Cancer is a major public health problem worldwide and is the second leading cause of death in the United States. In this article, we provide the estimated numbers of new cancer cases and deaths in 2018 in the United States nationally and for each state, as well as a comprehensive overview of cancer occurrence based on the most current population‐based data for cancer incidence through 2014 and for mortality through 2015. We also estimate the total number of deaths averted as a result of the continual decline in cancer death rates since the early 1990s and quantify the black‐white disparity in cancer mortality by state and age based on the actual number of reported cancer deaths in 2015.

Aiuppa, Laura; Maria Hewitt; Sharyl J. Nass. "Long-Term Survivorship Care After Cancer Treatment." The National Academies of Sciences, 2018.

The 2006 Institute of Medicine (IOM) consensus study report From Cancer Patient to Cancer Survivor: Lost in Transition made recommendations to improve the quality of care that cancer survivors receive, in recognition that cancer survivors are at risk for significant physical, psychosocial, and financial repercussions from cancer and its treatment (IOM and NRC, 2006). Since then, efforts to recognize and address the unique needs of cancer survivors have increased, including an emphasis on improving the evidence base for cancer survivorship care and identifying best practices in the delivery of high-quality cancer survivorship care.

2017

Farhad Islami, MD, PhD; Ann Goding Sauer, MSPH; Kimberly D. Miller, MPH; Rebecca L. Siegel, MPH; Stacey A. Fedewa, PhD, MPH; Eric J. Jacobs, PhD; Marjorie L. McCullough, ScD, RD; Alpa V. Patel, PhD; Jiemin Ma, PhD, MHS; Isabelle Soerjomataram, MD, PhD, MS. "Proportion and Number of Cancer Cases and Deaths Attributable to Potentially Modifiable Risk Factors in the United States." CA: A Cancer Journal for Clinicians, November 21, 2017.

Contemporary information on the fraction of cancers that potentially could be prevented is useful for priority setting in cancer prevention and control. Herein, the authors estimate the proportion and number of invasive cancer cases and deaths, overall (excluding nonmelanoma skin cancers) and for 26 cancer types, in adults aged 30 years and older in the United States in 2014, that were attributable to major, potentially modifiable exposures (cigarette smoking; secondhand smoke; excess body weight; alcohol intake; consumption of red and processed meat; low consumption of fruits/vegetables, dietary fiber, and dietary calcium; physical inactivity; ultraviolet radiation; and 6 cancer-associated infections).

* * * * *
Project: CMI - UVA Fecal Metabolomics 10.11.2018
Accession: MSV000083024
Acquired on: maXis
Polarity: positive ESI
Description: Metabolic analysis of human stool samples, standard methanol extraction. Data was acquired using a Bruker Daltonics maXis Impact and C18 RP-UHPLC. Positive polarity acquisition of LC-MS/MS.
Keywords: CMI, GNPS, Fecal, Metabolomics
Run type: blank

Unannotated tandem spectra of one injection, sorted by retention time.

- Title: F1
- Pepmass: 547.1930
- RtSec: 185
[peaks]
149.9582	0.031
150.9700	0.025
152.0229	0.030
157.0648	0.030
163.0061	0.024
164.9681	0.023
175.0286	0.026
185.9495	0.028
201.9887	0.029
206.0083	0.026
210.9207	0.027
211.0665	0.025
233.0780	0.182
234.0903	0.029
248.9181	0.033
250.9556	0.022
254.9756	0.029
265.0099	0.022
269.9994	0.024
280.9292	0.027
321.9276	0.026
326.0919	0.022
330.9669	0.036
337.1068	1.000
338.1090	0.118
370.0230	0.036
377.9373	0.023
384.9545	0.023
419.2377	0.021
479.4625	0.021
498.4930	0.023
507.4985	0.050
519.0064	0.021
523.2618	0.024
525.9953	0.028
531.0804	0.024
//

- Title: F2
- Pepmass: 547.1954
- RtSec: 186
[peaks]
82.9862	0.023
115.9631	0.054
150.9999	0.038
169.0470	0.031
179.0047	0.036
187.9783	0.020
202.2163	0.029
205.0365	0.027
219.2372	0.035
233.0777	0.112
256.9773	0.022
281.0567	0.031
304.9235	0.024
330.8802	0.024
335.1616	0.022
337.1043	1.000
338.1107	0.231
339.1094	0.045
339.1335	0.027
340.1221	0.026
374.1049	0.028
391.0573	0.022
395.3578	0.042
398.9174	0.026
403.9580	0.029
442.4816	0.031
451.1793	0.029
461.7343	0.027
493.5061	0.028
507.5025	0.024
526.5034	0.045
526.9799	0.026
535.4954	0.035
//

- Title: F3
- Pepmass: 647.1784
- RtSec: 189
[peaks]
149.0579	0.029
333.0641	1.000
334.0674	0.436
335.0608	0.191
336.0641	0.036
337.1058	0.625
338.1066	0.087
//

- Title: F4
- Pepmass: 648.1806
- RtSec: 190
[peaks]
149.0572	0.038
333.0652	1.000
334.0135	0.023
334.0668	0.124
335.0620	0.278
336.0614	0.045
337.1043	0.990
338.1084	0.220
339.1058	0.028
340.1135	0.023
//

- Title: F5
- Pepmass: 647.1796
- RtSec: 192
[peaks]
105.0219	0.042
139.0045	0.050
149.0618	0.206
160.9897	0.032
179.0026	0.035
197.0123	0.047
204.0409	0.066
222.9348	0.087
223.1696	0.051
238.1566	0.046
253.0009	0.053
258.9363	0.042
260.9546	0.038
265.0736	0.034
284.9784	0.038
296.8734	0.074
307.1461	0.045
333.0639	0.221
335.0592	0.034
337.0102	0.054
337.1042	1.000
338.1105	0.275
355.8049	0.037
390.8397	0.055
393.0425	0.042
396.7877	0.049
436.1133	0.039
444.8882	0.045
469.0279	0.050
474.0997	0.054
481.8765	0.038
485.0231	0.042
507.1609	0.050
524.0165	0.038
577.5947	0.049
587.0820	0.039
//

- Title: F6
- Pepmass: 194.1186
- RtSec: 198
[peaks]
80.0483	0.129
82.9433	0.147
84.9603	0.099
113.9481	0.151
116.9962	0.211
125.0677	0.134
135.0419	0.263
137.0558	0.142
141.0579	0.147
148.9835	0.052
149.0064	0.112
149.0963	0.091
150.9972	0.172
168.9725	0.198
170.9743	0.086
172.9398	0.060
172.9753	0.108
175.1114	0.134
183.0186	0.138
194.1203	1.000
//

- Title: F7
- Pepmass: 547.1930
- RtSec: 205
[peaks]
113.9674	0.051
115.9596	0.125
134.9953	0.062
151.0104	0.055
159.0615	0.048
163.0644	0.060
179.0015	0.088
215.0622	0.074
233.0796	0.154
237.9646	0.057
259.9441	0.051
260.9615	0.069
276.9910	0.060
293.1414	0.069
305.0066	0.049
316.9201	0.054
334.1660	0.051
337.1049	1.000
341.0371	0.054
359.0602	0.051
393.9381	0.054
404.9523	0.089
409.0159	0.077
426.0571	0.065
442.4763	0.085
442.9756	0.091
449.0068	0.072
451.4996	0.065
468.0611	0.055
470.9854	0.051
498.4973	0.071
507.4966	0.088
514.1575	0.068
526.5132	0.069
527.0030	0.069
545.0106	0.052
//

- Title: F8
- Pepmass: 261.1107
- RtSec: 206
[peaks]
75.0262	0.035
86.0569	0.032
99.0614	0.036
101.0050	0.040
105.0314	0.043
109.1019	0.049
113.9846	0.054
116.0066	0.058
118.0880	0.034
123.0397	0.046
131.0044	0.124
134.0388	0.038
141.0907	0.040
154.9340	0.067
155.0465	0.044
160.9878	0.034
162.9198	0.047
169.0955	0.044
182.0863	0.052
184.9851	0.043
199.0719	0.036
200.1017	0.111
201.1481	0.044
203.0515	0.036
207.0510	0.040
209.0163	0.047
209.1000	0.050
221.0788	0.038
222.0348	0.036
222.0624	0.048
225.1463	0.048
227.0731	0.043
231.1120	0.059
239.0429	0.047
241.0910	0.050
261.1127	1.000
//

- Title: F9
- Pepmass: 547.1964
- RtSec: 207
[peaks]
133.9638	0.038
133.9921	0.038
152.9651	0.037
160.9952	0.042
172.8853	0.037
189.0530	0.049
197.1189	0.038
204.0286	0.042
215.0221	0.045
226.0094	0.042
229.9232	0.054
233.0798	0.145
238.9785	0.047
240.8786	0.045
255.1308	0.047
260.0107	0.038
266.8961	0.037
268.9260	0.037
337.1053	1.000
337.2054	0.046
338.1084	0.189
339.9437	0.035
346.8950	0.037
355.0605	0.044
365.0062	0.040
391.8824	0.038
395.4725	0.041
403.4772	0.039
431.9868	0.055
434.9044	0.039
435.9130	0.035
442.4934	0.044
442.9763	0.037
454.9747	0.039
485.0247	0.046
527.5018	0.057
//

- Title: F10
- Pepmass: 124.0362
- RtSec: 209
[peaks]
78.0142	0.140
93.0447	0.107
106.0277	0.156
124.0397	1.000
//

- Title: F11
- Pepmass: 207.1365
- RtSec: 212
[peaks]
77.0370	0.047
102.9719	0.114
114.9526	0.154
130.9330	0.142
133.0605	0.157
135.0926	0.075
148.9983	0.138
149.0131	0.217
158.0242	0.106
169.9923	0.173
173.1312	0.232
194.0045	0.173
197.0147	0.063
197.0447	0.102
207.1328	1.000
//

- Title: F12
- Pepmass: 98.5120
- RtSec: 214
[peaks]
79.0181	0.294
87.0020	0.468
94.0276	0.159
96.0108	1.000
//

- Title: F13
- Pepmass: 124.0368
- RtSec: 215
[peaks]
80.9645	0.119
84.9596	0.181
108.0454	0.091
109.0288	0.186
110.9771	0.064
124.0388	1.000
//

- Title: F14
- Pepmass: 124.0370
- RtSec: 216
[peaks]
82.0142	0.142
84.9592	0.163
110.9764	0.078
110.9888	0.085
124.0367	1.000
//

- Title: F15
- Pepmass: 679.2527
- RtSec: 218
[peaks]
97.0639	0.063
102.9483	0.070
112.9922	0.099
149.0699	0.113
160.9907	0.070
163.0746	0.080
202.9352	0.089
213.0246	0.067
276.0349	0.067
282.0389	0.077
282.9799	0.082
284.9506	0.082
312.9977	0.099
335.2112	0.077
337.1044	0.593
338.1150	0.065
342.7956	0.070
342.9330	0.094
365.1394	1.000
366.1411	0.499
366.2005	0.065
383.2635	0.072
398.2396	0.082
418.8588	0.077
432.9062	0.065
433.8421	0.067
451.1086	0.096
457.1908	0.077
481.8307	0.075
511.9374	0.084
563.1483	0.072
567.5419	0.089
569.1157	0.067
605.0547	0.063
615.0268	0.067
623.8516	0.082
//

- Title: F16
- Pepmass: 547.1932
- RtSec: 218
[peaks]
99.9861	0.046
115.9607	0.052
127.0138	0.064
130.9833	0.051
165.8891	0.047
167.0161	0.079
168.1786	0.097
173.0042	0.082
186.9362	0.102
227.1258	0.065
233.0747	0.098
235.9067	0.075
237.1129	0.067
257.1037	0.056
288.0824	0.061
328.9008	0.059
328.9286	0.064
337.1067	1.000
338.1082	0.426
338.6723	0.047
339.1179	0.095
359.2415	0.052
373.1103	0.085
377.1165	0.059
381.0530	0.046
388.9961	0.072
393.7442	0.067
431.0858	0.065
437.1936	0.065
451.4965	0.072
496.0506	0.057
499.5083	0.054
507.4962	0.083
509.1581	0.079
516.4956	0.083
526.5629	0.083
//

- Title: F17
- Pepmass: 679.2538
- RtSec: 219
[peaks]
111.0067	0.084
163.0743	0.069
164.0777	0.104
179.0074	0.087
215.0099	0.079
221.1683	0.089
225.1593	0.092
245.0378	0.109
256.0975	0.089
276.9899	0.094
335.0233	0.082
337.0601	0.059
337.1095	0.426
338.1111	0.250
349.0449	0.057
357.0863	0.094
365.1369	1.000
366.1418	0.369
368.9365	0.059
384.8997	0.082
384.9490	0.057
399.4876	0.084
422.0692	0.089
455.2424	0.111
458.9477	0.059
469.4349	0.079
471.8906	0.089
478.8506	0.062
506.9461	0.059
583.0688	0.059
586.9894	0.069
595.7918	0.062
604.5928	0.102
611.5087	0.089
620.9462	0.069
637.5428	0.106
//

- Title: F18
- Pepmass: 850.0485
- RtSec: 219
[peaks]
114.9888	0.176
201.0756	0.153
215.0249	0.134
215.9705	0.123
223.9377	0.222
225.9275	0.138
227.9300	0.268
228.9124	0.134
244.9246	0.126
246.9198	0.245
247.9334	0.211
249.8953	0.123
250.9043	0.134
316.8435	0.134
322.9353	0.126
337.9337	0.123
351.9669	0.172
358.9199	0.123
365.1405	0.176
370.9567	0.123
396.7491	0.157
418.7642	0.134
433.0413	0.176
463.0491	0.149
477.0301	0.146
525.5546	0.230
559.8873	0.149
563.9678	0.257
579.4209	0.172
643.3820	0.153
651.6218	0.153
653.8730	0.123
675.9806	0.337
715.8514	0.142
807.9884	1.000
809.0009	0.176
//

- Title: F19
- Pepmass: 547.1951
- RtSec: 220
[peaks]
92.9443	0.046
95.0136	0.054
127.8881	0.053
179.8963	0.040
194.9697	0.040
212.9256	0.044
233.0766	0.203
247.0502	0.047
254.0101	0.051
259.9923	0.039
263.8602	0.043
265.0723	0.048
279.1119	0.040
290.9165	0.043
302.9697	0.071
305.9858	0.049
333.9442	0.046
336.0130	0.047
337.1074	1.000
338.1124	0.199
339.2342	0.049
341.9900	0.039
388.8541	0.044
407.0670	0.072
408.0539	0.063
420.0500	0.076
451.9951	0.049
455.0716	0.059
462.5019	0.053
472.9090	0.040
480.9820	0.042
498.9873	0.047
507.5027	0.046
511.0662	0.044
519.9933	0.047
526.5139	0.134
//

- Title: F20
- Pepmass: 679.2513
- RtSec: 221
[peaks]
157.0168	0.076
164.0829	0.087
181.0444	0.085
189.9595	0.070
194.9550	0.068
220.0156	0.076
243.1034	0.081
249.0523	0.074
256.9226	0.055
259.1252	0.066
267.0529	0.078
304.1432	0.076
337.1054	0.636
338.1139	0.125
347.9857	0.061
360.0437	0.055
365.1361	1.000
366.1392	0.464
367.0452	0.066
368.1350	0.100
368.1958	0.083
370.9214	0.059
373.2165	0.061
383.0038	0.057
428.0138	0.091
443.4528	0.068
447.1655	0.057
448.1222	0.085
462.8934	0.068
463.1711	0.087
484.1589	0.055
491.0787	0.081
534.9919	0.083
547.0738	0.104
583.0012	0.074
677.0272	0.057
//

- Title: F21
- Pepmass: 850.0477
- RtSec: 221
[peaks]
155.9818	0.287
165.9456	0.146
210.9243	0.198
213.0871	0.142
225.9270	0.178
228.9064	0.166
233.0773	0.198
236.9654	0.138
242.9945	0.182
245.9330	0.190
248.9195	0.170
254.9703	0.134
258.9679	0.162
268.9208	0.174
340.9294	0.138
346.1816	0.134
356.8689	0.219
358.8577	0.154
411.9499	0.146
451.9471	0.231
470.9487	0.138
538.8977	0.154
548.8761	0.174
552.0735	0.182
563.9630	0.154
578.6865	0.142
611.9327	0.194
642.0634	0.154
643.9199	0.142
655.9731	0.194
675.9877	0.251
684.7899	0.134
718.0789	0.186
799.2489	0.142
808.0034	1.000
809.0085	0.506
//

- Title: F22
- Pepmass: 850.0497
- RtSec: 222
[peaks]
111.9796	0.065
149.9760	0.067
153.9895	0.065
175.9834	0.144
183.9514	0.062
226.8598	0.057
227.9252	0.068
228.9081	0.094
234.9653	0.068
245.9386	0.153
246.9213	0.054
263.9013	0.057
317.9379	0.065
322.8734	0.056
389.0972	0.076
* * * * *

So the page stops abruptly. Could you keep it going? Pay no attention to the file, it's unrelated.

Elyse Phillips, MPH; Teresa W. Wang, PhD; Corinne G. Husten, MD; Catherine G. Corey, MSPH; Benjamin J. Apelberg, PhD; Ahmed Jamal, MBBS; David M. Homa, PhD; Brian A. King, PhD . "Tobacco Product Use Among Adults — United States, 2015." Centers for Disease Control and Prevention, November 10, 2017.

In 2015, approximately one in five U.S. adults (48.7 million) currently used any tobacco product, with most using combustible tobacco products. Any tobacco product use was significantly higher among males; adults aged <65 years; non-Hispanic AI/AN, whites, blacks, and persons of multiple races; persons living in the Midwest; persons with a GED; persons with annual household income <$35,000; persons who were single/never married/not living with a partner or divorced/separated/widowed; persons who were uninsured or insured through Medicaid; persons with a disability; and persons who identified as LGB. Adults with serious psychological distress had the highest prevalence of any tobacco product use of any subpopulation.

Girija Syamlal, MBBS; Brian A. King, PhD; Jacek M. Mazurek, MD. "Tobacco Use Among Working Adults — United States, 2014–2016." Centers for Disease Control and Prevention, Morbidity and Mortality Weekly Report, October 27, 2017.

Cigarette smoking has declined considerably among U.S. adults over several decades; however, increases have occurred in the use of noncigarette tobacco products in recent years, and the use of multiple tobacco products has become common among current users of noncigarette tobacco products.

Babb, Stephen MPH, Benmei Liu PhD, Brandon Kenemer MPH, Carissa Baker Holmes MPH, Anne M. Hartman MS, MA, James T. Gibson BS, Brian A. King PhD, MPH. "Changes in Self-Reported Smokefree Workplace Policy Coverage Among Employed Adults— United States, 2003 and 2010–2011." Oxford University Press on behalf of Society for Research on Nicotine & Tobacco Research, October 12, 2017.